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meteo

1964 LG0 Scale Length help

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Hello all,

 

This is my first post and I am a fairly new member. I don't have lots experience working on guitars however I am wanting to learn.

 

I am currently working on a 1964 LG0 that had the plastic bridge on it, which was in bad condition. I had a bridge made for it by a gent in I believe in Connecticut, I can't think of his name at the moment. The bridge plate was trashed and the top under the bridge plate was trashed, a hole was drilled into the bridge I assume to accomadate a switch. I made a bridge plate per information I got from frets.com and glued it over the old plate with hide glue, I then used dowel rods and filled in all the bridge pin, screw and the switch holes.

 

Now to my question. I am trying to figure out the location of the bridge. I went to Stew Mac and watch a video on the subject and used the free scale length calculator. I used a scale length of 24.75 inches and based on the information I gathered the treble E side should be at 24.836 inches and the bass side should be at 24.958 inches. The problem is that puts the bridge almost 1 inch toward the sound hole more than it was originally. uncovers all the bridge pin holes. What am I missing here? Any guidance is appreciated. Thanks in advance.

 

 

DSC06002_zps3dd801e4.jpgDSC06001_zpsba48b033.jpg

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I performed a bridge-replacement on a adj-saddle bridge on a B25 awhile back. I sent the broken bridge to the luthier and had him make a fixed-saddle replacement. It glued to the original bridge footprint with no problems.

I don,t quite see why your replacement would need to be set so far ahead [confused]

 

Also, I don,t understand what you mean about the original bridge with a hole being drilled for a switch ?

 

Do you have some 'before' pictures?

 

Re-think your measurements. The length from the nut to the 12th fret should be the same length as from the 12th fret to the saddle (compensated) This should put you in "ballpark' range no matter what the scale length is. If that measurement leaves you with the bridge THAT FAR advanced??....I am not sure :rolleyes: .... you may have to contact Victory Pete for a 'definitive' answer!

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Retrorod, thanks for the reply. The replacement bridge is the same as the old one. The hole was drill din the bridge for a switch or pot for a sound hole pickup that must have been on the guitar at some time. When I make the measurments you mention about the distance from the nut to the middle of the 12 fret being the same as the 12th fret to the saddle is where my issue is. That is when the bridge ends up an 1" forward. That is where the confusion comes in for me. I will se see if I can find some before photos and post them. Again thanks.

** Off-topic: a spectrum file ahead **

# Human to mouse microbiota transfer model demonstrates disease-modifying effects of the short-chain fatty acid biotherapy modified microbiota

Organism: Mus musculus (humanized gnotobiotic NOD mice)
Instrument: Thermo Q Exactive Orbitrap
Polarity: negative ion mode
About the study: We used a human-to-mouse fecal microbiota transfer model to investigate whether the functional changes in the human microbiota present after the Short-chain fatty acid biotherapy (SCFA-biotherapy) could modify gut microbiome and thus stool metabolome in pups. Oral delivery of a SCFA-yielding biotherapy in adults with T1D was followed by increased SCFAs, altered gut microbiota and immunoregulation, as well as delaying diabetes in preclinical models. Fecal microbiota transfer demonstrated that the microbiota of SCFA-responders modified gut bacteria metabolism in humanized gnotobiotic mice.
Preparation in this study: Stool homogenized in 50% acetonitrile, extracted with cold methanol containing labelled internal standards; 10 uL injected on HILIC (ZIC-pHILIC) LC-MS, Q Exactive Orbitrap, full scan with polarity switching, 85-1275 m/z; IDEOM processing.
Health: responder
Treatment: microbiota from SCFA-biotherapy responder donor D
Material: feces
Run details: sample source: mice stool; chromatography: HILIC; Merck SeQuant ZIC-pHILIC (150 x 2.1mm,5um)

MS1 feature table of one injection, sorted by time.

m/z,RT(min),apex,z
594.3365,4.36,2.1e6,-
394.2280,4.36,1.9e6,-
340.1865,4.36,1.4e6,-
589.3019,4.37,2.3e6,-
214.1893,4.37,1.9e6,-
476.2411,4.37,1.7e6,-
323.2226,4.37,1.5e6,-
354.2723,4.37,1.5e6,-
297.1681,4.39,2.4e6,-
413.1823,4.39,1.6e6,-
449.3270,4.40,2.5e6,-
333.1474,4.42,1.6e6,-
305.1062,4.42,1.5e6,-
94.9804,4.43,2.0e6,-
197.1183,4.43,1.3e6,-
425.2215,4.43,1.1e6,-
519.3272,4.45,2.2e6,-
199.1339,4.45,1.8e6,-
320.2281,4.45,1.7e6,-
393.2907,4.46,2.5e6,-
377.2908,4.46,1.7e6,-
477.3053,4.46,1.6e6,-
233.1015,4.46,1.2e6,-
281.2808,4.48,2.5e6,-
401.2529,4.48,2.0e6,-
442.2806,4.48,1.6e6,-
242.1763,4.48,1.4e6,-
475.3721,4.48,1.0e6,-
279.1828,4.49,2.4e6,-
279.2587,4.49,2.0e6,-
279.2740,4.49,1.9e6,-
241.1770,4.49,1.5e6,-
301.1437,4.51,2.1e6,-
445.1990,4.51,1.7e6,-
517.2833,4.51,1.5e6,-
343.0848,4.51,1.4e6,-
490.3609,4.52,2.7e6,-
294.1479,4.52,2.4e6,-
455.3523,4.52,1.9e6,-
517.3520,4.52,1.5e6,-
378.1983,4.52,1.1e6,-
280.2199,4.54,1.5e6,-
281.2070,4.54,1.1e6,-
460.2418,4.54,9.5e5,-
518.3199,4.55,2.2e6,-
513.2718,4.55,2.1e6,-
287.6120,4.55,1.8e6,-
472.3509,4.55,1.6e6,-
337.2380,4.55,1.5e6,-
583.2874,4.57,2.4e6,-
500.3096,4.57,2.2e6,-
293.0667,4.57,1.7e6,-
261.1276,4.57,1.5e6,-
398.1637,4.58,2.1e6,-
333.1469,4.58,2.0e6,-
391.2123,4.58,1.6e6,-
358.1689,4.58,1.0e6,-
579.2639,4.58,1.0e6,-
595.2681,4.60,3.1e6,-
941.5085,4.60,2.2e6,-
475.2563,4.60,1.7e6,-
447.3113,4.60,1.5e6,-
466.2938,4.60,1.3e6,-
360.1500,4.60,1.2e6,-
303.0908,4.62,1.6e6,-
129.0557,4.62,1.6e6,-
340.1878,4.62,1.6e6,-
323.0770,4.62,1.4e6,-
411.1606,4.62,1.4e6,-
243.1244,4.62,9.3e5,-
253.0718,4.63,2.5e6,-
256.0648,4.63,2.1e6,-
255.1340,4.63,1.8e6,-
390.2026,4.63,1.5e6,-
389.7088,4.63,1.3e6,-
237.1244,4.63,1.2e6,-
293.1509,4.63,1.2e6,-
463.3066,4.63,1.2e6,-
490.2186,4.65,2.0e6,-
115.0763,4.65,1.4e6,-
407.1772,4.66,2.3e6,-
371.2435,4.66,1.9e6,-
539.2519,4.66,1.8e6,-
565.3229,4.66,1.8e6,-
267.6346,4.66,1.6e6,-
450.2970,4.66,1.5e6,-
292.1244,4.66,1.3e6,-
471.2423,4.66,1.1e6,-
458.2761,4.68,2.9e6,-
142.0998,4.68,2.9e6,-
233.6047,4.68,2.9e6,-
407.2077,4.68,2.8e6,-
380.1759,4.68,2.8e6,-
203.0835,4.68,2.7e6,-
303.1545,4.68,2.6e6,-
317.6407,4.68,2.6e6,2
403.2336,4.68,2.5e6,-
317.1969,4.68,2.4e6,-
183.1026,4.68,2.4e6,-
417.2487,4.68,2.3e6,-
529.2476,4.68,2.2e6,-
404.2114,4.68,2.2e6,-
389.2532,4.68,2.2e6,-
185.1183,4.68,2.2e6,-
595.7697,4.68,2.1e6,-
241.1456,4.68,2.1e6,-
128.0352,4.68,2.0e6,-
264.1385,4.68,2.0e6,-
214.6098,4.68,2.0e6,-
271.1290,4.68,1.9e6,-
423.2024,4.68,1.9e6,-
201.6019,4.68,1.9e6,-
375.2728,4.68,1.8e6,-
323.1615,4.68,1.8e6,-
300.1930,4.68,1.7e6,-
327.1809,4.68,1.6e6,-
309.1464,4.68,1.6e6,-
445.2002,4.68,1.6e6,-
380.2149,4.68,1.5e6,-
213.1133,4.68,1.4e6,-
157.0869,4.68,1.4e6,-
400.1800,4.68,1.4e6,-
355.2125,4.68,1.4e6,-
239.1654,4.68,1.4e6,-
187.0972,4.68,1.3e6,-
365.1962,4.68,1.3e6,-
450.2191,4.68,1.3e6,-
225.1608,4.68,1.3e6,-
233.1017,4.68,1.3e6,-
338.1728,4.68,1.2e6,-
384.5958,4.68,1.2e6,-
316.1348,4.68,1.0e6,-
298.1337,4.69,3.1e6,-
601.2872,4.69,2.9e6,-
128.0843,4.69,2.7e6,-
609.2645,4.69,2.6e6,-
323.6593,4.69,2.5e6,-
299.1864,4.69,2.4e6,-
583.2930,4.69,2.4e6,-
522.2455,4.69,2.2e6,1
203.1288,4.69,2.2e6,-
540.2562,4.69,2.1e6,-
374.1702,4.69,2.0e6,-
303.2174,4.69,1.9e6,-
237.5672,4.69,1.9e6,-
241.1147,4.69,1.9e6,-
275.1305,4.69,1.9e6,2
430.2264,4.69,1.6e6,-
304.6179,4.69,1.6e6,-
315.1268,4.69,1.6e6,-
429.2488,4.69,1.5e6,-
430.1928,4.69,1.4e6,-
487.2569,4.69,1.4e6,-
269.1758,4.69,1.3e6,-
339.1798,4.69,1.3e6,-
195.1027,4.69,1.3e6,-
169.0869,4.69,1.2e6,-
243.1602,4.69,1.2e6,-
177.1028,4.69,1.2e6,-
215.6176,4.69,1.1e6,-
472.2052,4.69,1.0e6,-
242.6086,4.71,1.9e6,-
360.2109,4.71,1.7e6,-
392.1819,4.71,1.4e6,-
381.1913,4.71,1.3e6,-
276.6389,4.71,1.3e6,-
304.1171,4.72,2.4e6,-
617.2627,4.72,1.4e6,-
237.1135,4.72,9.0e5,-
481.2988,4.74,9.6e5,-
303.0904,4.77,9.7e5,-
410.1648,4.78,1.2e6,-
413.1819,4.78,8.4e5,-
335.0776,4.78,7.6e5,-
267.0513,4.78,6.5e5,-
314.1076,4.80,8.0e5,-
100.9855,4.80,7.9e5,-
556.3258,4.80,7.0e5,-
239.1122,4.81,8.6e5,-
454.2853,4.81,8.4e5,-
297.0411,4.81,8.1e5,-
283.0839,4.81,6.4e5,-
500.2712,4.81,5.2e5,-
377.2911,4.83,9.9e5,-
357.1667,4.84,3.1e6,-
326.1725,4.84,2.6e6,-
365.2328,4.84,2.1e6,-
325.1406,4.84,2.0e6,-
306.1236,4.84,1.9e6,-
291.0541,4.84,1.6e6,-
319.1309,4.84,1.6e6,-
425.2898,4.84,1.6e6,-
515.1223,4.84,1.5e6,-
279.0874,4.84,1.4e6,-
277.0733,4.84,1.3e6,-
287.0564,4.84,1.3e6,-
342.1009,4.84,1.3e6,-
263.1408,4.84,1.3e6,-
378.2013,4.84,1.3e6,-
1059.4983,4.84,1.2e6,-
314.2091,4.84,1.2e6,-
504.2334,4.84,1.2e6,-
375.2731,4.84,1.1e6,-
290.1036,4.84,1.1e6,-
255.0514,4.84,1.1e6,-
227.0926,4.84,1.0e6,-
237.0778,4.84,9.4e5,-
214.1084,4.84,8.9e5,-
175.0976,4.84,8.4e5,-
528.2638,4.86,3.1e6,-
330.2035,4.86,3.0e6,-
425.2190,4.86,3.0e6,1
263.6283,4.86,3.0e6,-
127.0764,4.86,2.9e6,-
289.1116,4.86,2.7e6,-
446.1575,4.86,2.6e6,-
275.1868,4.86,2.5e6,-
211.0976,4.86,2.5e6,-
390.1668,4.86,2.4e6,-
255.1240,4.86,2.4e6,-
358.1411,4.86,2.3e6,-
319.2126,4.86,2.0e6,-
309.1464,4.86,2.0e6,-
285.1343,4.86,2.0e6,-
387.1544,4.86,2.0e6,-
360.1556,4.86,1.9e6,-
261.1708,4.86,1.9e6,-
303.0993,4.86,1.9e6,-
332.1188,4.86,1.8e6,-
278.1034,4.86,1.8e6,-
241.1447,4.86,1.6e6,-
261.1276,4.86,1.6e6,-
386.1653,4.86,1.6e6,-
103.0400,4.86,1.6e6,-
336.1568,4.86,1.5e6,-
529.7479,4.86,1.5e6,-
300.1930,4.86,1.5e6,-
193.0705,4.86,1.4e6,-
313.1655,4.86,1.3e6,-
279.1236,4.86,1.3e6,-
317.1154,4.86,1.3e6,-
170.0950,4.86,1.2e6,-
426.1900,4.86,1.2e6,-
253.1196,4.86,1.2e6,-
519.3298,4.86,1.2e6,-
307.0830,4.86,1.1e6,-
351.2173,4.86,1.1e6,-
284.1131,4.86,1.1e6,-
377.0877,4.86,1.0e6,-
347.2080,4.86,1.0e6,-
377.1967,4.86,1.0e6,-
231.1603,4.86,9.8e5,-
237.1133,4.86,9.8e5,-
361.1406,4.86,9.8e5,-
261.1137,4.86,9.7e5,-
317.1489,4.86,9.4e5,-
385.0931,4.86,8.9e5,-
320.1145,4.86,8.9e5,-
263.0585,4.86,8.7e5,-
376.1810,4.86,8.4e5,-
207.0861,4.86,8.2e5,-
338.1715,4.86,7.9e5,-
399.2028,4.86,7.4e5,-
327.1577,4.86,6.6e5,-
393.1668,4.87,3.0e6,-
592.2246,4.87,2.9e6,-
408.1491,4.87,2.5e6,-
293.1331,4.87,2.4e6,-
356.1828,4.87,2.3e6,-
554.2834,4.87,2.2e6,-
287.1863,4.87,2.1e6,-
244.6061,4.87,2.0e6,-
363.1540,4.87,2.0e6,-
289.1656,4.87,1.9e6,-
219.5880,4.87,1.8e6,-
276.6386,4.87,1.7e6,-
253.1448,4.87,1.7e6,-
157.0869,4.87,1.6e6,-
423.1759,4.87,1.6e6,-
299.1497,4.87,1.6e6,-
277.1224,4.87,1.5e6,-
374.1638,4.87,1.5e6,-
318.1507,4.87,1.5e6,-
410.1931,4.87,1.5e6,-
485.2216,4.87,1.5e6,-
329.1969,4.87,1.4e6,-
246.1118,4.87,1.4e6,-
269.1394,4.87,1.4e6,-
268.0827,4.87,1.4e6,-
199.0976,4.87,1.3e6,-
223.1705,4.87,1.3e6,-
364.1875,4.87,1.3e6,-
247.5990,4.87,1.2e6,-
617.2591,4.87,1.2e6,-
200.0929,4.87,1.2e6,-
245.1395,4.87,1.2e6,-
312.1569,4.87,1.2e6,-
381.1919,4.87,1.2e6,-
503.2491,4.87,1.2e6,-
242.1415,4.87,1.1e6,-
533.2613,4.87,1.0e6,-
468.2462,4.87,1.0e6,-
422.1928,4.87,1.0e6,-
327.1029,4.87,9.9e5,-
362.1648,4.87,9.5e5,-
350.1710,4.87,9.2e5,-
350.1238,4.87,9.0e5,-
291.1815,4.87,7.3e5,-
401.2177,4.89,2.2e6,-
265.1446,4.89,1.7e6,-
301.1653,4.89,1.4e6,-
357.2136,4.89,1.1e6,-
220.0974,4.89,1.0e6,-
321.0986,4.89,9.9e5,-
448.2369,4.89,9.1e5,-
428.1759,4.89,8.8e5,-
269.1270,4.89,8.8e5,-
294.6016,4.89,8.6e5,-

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Something in your numbers does not line up.

 

Gibson used a (roughly) 24.75" base scale length, but since they spaced their frets to a different system (an even 18 divisor rather than 17.817, the 12th root of 2 derivative used by most others), their 12th fret and bridge both end up a bit short of what you may expect. With tooling errors added in, their mid-60's boards end up averaging around 24.6" to 24.625", though some can certainly be found longer or shorter.

 

This means you should most likely find a measurement of around 12.3" from the nut to the center of the 12th fret, and end up with the center of your saddle positioned around 12.375" from the 12th center at the high E, and 12.5" at the low E, give or take .025". I would double and triple check your measurements, as it seems to be a good ways off from where it should be.

 

And the StewMac scale calculator has no place at all in a job like this. Listed specs offer a limited glimpse of original intentions, which can often differ drastically from the actual dimensions that were implemented. The listed 24.75" scale length is utterly meaningless here - what matters is what you actually measure on the guitar.

 

In this case though, with the position shown in the photo, I honestly think this has to be a simple measurement error.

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Dave, Thanks I will check again. When I measure I actully get 11 15/16" from the nut to the center of the 12th fret. I will try and take some photos of the measurement and post them. again thanks, matt

 

Update: here is a photo of the way I measured to the 12th fret. When I do the math the bridge still ends up nearly 1" forward. Not sure what to do!

 

 

guitarclose_zps40da506d.jpg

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I was wondering if this may have been the confusion. The spaces between the frets are just empty patches of wood which mean nothing. When we talk of fret measurements, we are talking about the center of the frets themselves, not the spaces in between.

 

I don't mean to discourage, but it may be in your best interest to take this in to a professional shop to have the bridge properly positioned, prepped, fit, and installed. This really is a critical point where proper measurements are key (a 12" fractional scale isn't suitable for the job in my opinion), and proper fit and installation includes a lot of details which can make or break the outcome. This guitar may not be the most priceless vintage piece, but it's also not something that should be considered a practice project either. If any mistakes are made in installation it is generally much more difficult to rework and undo mistakes than it is to ensure everything is done right on the first attempt.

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I was wondering if this may have been the confusion. The spaces between the frets are just empty patches of wood which mean nothing. When we talk of fret measurements, we are talking about the center of the frets themselves, not the spaces in between.